They say creativity is the new oil, so how do we maximise this wonderful, yet often elusive tool?

In the past, I’ve written about how Bruce Springsteen does it, and John Cleese, even Salvador Dali, which lead to a fascinating hour with The University of Auckland’s Professor Peter O’Connor.


Surround yourself with people who say yes rather than no.
Ask questions, when you have the answers, question those answers.
Don’t be afraid to screw up and don’t be fixated on the end result.

With thanks to Ingenio magazine.

It’s official, the Kiwi accent has been voted the sexiest in the world. To celebrate, here are a few sayings from my book Kiwi Speak to reinvigorate your lexicon. Sweet as?

‘How ya garn?’ – Kiwis are right into shortening things: jail terms and odds on Bledisloe Cup matches spring to mind. Alas, it’s no different with words. After all, why waste your time on, ‘Good day, fine sir, how would you be on this splendiferous morning,’ when you could get away with the above?

‘Piss’ – In New Zealand booze is otherwise known as ‘piss.’ You can get pissed, get on the piss, sink piss, take a piss, take the piss, or be as weak as piss. Note – when in a bar on the piss you might also get pissy about a piss pour which is, for want of a better word, piss poor.

‘Mean, bro, mean!’ – Your great grandpa called it ‘Tip Top.’ These days ‘mean’ translates to wicked or mint, as in, ‘two snapper on the same line, mean!’

‘Chully Bun’ – Known in Oz as an ‘esky’, this portable ice chest can be used as a seat, cricket stumps, or even a motorised vehicle should you feel like getting arrested. Be sure you get the Kiwi pronunciation right: Chully Bun.

Manus – ‘Ya manus, you didn’t put your togs and jandals in the boot! Well, no worries, she’ll be right – we’ll just mish down to the bach after some kai with the whanau.’


This past week I was fortunate to join other Kiwi entrepreneurs and business peeps on a state-level delegation to Beijing and Shenzhen, China.

We visited innovation and tech hubs, medical and nuclear plants, attended a BioTech summit and had one too many 12-course meals.

Our first stop was a dinner in Beijing with Madame Qiu, Chinese Minister for Foreign Affairs (centre). Miss Qiu was a very cool, accommodating lady who took an interest in all of our respective businesses and projects. Note – regarding formalities below – I thought it was a huggy pic. Wasn’t.


But I’d already seen Beijing once before, and even though there was the novelty of blue sky, it was Southern China’s tech-powerhouse I really wanted to discover.

30 years ago Shenzhen, a 40-minute drive from Hong Kong, had a population of 30,000. Today it’s home to Tencent and Huawei, among other tech giants, and has a population of 19.2 million, all of whom reside in a very liveable city with a lush climate. There are also some pretty big incentives set by the local government to encourage foreign start-ups to set up shop.

If I was 20 and starting out in innovation and tech I’d be there.


Just when you think an idea is too stupid for words or is best left at the bottom of the wine bottle at 4 am, you discover China’s already selling it. Below is the equivalent of Fitbit for chickens. It’s simple – tag the chicken and the device records the steps, meaning you charge more for a dead, but formally fit, chicken.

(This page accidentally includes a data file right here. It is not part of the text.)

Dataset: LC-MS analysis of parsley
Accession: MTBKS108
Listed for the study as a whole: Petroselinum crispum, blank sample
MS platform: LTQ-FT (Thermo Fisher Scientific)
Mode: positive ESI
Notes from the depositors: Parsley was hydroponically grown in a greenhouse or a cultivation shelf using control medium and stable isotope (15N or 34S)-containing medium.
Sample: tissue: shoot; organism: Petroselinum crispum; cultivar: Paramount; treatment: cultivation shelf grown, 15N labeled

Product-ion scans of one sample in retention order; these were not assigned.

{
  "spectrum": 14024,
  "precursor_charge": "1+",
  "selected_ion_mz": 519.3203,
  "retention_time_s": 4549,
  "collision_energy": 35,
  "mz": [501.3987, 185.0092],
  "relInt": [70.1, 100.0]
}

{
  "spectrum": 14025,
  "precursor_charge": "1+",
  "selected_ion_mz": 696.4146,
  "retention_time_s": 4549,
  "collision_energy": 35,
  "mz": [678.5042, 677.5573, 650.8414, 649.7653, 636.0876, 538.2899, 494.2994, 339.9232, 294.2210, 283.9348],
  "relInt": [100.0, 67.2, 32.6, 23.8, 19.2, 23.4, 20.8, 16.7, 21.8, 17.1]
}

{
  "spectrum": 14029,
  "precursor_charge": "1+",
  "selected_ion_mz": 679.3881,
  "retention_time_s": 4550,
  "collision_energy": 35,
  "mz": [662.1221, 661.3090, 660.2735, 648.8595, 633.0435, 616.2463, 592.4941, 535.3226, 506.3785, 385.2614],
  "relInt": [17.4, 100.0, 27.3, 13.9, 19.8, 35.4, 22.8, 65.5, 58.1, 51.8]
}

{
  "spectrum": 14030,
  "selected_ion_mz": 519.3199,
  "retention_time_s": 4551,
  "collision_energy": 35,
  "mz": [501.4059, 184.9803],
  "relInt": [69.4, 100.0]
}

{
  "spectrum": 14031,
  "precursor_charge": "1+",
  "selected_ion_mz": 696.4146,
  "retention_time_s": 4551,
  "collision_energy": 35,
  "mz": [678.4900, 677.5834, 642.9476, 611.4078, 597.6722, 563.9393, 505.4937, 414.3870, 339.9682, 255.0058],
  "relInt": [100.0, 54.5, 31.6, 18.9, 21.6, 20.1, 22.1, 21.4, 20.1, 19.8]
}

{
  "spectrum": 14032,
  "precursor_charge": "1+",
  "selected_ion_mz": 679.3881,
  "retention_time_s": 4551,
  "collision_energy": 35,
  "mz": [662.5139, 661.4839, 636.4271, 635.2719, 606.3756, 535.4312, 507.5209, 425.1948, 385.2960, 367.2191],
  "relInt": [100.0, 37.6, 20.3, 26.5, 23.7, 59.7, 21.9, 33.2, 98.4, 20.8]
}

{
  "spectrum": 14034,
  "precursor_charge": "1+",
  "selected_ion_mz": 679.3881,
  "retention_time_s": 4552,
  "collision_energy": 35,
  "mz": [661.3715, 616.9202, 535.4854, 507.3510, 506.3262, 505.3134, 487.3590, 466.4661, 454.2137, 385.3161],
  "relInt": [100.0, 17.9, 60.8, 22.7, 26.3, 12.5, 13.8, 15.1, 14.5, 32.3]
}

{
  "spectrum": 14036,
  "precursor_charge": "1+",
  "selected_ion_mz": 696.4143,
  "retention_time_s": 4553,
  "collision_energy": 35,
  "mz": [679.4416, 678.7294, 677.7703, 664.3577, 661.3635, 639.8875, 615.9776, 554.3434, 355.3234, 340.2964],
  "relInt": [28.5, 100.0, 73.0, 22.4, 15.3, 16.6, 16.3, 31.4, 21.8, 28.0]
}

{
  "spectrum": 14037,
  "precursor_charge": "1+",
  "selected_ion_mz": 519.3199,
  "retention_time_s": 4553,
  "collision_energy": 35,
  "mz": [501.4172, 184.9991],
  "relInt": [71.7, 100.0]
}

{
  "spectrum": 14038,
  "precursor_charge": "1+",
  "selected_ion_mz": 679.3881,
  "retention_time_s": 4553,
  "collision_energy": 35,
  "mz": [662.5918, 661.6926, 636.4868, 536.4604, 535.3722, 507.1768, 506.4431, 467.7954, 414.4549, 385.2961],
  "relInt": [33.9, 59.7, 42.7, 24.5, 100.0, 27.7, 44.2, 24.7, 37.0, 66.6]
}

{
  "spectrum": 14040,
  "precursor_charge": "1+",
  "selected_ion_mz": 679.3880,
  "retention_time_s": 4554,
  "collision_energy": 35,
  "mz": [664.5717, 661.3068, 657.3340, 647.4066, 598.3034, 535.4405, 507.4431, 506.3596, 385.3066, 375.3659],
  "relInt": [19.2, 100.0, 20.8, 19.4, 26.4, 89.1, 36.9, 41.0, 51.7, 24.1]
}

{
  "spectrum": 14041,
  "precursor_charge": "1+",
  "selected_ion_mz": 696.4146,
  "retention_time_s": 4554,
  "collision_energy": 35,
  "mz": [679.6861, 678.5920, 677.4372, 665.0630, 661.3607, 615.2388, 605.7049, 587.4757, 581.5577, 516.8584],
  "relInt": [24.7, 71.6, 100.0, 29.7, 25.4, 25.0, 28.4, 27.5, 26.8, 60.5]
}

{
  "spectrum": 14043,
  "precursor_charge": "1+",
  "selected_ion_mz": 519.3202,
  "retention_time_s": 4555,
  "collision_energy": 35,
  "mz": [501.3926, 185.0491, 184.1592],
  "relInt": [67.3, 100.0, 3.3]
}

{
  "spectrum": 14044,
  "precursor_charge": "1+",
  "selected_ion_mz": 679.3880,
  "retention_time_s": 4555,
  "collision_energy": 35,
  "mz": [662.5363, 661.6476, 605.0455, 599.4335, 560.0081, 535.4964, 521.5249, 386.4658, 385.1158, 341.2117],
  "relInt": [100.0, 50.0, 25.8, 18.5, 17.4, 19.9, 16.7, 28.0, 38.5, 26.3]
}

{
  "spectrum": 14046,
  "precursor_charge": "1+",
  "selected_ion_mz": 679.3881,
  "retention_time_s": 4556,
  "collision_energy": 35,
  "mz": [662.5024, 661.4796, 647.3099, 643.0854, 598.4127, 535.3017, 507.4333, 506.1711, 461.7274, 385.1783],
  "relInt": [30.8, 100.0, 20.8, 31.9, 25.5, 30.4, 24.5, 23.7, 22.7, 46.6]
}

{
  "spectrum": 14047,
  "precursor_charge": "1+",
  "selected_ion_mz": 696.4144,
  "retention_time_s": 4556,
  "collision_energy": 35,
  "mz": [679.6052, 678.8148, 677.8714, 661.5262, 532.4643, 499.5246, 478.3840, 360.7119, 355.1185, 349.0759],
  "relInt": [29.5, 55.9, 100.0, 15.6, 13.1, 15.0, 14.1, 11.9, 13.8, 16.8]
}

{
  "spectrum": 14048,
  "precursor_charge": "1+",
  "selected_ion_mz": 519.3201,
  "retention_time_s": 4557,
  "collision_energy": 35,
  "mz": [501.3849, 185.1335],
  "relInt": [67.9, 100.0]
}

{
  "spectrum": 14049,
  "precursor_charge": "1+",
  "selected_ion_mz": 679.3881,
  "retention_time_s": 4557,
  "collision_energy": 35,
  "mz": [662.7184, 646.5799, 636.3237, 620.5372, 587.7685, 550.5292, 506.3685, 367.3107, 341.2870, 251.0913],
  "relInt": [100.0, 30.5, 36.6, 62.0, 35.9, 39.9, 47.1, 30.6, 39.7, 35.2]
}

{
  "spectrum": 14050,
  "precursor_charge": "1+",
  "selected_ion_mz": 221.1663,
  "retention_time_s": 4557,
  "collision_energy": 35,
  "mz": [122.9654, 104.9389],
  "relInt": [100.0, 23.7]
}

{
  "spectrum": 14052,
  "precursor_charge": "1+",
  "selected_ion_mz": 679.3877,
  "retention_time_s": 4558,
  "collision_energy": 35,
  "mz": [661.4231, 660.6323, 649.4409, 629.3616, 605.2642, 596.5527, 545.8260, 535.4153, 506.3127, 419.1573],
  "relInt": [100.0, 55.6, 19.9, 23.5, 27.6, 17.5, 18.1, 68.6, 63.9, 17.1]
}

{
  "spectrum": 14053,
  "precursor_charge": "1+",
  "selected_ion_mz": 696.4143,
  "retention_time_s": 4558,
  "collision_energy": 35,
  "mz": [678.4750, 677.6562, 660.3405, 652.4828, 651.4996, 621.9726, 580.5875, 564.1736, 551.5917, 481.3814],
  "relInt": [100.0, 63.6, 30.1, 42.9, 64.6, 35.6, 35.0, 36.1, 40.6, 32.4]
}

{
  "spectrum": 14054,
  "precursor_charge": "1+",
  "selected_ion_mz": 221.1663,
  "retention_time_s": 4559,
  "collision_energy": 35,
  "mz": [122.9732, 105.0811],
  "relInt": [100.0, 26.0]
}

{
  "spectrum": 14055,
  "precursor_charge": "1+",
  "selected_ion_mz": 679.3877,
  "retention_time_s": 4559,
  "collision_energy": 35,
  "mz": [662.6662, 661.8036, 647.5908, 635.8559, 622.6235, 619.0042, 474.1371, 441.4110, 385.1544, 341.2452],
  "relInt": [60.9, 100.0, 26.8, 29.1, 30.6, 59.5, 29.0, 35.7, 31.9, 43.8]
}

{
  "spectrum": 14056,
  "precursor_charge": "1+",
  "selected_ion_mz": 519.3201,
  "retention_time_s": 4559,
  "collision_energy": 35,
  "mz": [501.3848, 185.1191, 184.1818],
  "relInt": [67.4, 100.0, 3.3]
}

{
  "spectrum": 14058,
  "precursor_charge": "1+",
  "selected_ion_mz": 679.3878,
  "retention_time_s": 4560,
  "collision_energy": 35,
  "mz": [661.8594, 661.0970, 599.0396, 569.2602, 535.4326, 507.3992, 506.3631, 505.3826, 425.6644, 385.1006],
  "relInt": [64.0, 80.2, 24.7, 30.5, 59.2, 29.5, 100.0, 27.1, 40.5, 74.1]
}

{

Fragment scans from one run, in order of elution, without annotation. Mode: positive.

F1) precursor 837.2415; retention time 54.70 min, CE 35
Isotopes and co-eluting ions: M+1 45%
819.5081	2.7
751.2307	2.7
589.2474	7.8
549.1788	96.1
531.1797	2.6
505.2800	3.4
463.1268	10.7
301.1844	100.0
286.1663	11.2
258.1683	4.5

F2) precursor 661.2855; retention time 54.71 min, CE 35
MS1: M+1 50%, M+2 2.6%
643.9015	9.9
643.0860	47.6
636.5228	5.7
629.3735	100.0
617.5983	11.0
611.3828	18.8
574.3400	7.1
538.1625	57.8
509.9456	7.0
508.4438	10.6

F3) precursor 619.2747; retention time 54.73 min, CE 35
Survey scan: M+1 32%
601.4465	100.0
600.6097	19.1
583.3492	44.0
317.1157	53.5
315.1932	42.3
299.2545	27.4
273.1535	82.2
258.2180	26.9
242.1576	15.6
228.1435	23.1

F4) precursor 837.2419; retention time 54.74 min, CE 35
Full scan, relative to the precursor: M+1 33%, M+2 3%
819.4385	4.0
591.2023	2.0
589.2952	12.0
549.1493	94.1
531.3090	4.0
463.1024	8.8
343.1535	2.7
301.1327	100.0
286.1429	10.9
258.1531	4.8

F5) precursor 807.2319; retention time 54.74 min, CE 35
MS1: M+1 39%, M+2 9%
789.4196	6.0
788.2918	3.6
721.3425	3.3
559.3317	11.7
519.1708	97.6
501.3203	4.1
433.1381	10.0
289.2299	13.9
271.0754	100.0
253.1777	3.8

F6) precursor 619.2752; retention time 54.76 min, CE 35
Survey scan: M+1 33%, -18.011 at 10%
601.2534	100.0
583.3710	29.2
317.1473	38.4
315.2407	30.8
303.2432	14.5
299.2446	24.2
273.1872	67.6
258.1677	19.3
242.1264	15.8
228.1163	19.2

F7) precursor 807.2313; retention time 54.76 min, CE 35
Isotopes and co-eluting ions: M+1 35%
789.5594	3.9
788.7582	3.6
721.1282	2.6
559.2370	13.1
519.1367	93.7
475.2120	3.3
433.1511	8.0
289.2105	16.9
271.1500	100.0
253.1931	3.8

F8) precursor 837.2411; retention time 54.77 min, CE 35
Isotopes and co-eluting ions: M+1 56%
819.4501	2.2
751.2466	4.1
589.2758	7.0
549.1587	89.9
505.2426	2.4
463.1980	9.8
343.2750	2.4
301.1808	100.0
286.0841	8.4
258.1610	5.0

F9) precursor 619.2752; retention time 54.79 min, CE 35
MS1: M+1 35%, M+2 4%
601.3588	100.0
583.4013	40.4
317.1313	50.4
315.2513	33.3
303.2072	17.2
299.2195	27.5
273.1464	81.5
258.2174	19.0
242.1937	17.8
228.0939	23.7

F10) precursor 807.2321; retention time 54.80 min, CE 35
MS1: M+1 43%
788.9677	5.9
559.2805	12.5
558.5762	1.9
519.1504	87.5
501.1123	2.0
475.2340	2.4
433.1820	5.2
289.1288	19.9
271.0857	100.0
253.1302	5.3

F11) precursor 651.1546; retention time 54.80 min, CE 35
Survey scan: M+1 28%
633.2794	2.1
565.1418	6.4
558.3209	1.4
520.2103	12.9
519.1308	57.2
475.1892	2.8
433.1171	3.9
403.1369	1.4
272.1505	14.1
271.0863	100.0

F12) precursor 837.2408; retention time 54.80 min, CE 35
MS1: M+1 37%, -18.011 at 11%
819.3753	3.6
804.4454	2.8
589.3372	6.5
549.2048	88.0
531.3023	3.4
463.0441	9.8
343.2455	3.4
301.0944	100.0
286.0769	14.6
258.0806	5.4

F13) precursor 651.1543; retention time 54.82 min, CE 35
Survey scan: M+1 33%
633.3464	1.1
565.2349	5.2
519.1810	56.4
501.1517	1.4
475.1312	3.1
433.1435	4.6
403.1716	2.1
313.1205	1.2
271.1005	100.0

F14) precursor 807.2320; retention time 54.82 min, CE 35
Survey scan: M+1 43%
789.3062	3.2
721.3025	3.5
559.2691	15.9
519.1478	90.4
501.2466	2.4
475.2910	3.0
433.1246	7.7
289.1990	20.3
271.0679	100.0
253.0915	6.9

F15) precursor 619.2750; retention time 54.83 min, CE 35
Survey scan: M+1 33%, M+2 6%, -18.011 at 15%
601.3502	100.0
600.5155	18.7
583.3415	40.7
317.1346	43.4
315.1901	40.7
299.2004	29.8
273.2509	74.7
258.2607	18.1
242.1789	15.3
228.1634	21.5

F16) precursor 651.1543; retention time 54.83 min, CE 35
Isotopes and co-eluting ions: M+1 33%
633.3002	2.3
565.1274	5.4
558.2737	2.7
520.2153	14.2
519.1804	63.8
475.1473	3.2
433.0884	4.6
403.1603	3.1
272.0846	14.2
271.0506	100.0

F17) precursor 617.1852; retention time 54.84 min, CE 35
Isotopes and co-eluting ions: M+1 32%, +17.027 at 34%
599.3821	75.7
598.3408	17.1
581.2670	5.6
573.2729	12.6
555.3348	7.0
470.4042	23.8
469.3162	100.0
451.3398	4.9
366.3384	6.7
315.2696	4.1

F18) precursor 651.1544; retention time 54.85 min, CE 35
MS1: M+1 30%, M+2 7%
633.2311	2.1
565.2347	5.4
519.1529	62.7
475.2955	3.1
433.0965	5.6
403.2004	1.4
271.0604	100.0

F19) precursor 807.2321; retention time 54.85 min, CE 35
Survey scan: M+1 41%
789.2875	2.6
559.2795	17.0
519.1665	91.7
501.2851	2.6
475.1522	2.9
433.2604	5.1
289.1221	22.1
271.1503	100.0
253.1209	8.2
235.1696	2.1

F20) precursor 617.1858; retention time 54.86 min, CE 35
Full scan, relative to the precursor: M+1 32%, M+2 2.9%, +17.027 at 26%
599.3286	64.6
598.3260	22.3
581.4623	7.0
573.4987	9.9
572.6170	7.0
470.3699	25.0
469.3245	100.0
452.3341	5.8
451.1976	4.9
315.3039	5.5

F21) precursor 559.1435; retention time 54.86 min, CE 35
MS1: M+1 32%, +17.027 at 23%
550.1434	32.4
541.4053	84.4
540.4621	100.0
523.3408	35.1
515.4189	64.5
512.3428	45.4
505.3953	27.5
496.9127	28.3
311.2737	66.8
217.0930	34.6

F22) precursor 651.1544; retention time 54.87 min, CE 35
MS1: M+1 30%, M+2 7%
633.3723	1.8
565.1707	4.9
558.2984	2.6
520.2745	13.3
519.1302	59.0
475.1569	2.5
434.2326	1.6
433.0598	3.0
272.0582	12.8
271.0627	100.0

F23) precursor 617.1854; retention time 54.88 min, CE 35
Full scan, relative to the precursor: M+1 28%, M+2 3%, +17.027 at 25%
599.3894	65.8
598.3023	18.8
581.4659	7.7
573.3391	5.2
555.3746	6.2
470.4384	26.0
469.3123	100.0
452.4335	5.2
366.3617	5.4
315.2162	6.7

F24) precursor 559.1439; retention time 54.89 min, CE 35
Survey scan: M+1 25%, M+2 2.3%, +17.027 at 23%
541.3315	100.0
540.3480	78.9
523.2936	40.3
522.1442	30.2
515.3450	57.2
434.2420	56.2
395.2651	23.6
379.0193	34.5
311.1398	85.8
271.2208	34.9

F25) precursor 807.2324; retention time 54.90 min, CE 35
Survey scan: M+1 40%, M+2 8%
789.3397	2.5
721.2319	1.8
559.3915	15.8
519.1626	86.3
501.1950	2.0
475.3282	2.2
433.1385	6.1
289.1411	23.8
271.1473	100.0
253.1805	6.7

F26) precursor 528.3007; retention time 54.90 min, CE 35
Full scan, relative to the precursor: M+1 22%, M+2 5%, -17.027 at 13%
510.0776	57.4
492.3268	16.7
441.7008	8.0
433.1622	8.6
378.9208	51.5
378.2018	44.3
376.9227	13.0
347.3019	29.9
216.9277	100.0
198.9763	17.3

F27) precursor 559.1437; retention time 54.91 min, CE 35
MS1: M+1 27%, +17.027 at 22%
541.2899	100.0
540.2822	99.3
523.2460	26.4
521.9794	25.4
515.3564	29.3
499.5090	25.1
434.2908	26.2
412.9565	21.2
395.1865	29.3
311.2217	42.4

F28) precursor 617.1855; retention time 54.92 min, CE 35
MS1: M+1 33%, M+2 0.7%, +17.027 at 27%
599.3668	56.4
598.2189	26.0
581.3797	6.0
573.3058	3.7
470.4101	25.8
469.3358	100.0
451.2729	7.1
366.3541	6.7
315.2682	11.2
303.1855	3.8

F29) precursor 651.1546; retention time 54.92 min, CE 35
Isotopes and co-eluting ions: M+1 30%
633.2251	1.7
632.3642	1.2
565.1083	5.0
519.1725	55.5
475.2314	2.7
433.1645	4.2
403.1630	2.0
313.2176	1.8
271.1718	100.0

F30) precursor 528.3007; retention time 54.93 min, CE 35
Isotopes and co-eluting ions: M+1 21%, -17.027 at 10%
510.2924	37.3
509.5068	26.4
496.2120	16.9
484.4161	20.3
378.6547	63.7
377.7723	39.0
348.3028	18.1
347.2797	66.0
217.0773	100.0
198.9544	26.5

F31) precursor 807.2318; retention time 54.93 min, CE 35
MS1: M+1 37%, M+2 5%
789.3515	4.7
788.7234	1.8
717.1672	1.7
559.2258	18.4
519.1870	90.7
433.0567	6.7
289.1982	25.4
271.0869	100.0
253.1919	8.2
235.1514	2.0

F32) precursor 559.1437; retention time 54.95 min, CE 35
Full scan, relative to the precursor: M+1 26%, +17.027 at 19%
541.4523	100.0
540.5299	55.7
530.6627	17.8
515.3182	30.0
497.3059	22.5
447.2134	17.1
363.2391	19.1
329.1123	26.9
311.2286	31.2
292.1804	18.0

Those 12-course meals I talked about earlier included the usual Chinese fare, with the added bonus of duck feet, sea cucumber, and a water creature found only in China, the duck-billed golden-line fish.


Some dishes, however, awaken your typically dormant vegetarian tendencies.


China leaves a mark, it fires you up. It rips you out of your comfort zone. It confronts and challenges you. It inspires and invigorates. It’s also exhausting. So after a week of travelling madness, I stumbled home after an overnight flight happy to hear a little voice say, ‘Dad, I got new pyjama pants with rockets on them!’


Thanks a ton to NZCYF for a top trip. Xiexie!


In almost every Neil Gaiman interview I’ve seen or heard he is inevitably asked the question all creative types despise. Where do you get your ideas from? At least Gaiman has a sense of humour. In the past he has answered this by saying, ‘From the Idea-of-the-Month Club,’ or ‘From a little ideas shop in Bognor Regis.’ Nowadays he keeps it simple: ‘I make them up. Out of my head.’

Because the truth is no one knows where ideas come from. I once heard a poet say his best poems fizzed past on a runaway train and if he didn’t grab them with both hands, at that very second, they would be gone forever, never to return.

I always loved the way John Cleese and Michael Palin used to write. They knew ideas don’t arrive fully formed. It takes work to find them. The stars of Monty Python would sit in a cabin in the woods and talk absolute shite, sometimes for hours, before the bare-boned idea for a sketch popped out. They’d worked out the magic ingredient. Riff and talk and riff and talk and risk.

Sometimes you’re lucky. Sometimes, for whatever reason, ideas do just arrive. But it doesn’t mean they’re any good. How many times have we scribbled down an idea at two in the morning and woken too embarrassed to even read it aloud to the dog.

The master of surrealism Salvador Dali pushed the limits of creativity, almost forcing his brain to dance on the spot. He used to slouch in his chair and in his right hand he held a key. Beneath his hand was an upside-down plate. The second he fell into a deep sleep, his hand released the key which clanged onto the plate, at which time he awoke to a fresh pallet of ideas. Which is cheaper than drugs.

Feel free to share what works for you in comments. I’ll think about what’s worked for me and post some more ideas next time.

Over and out.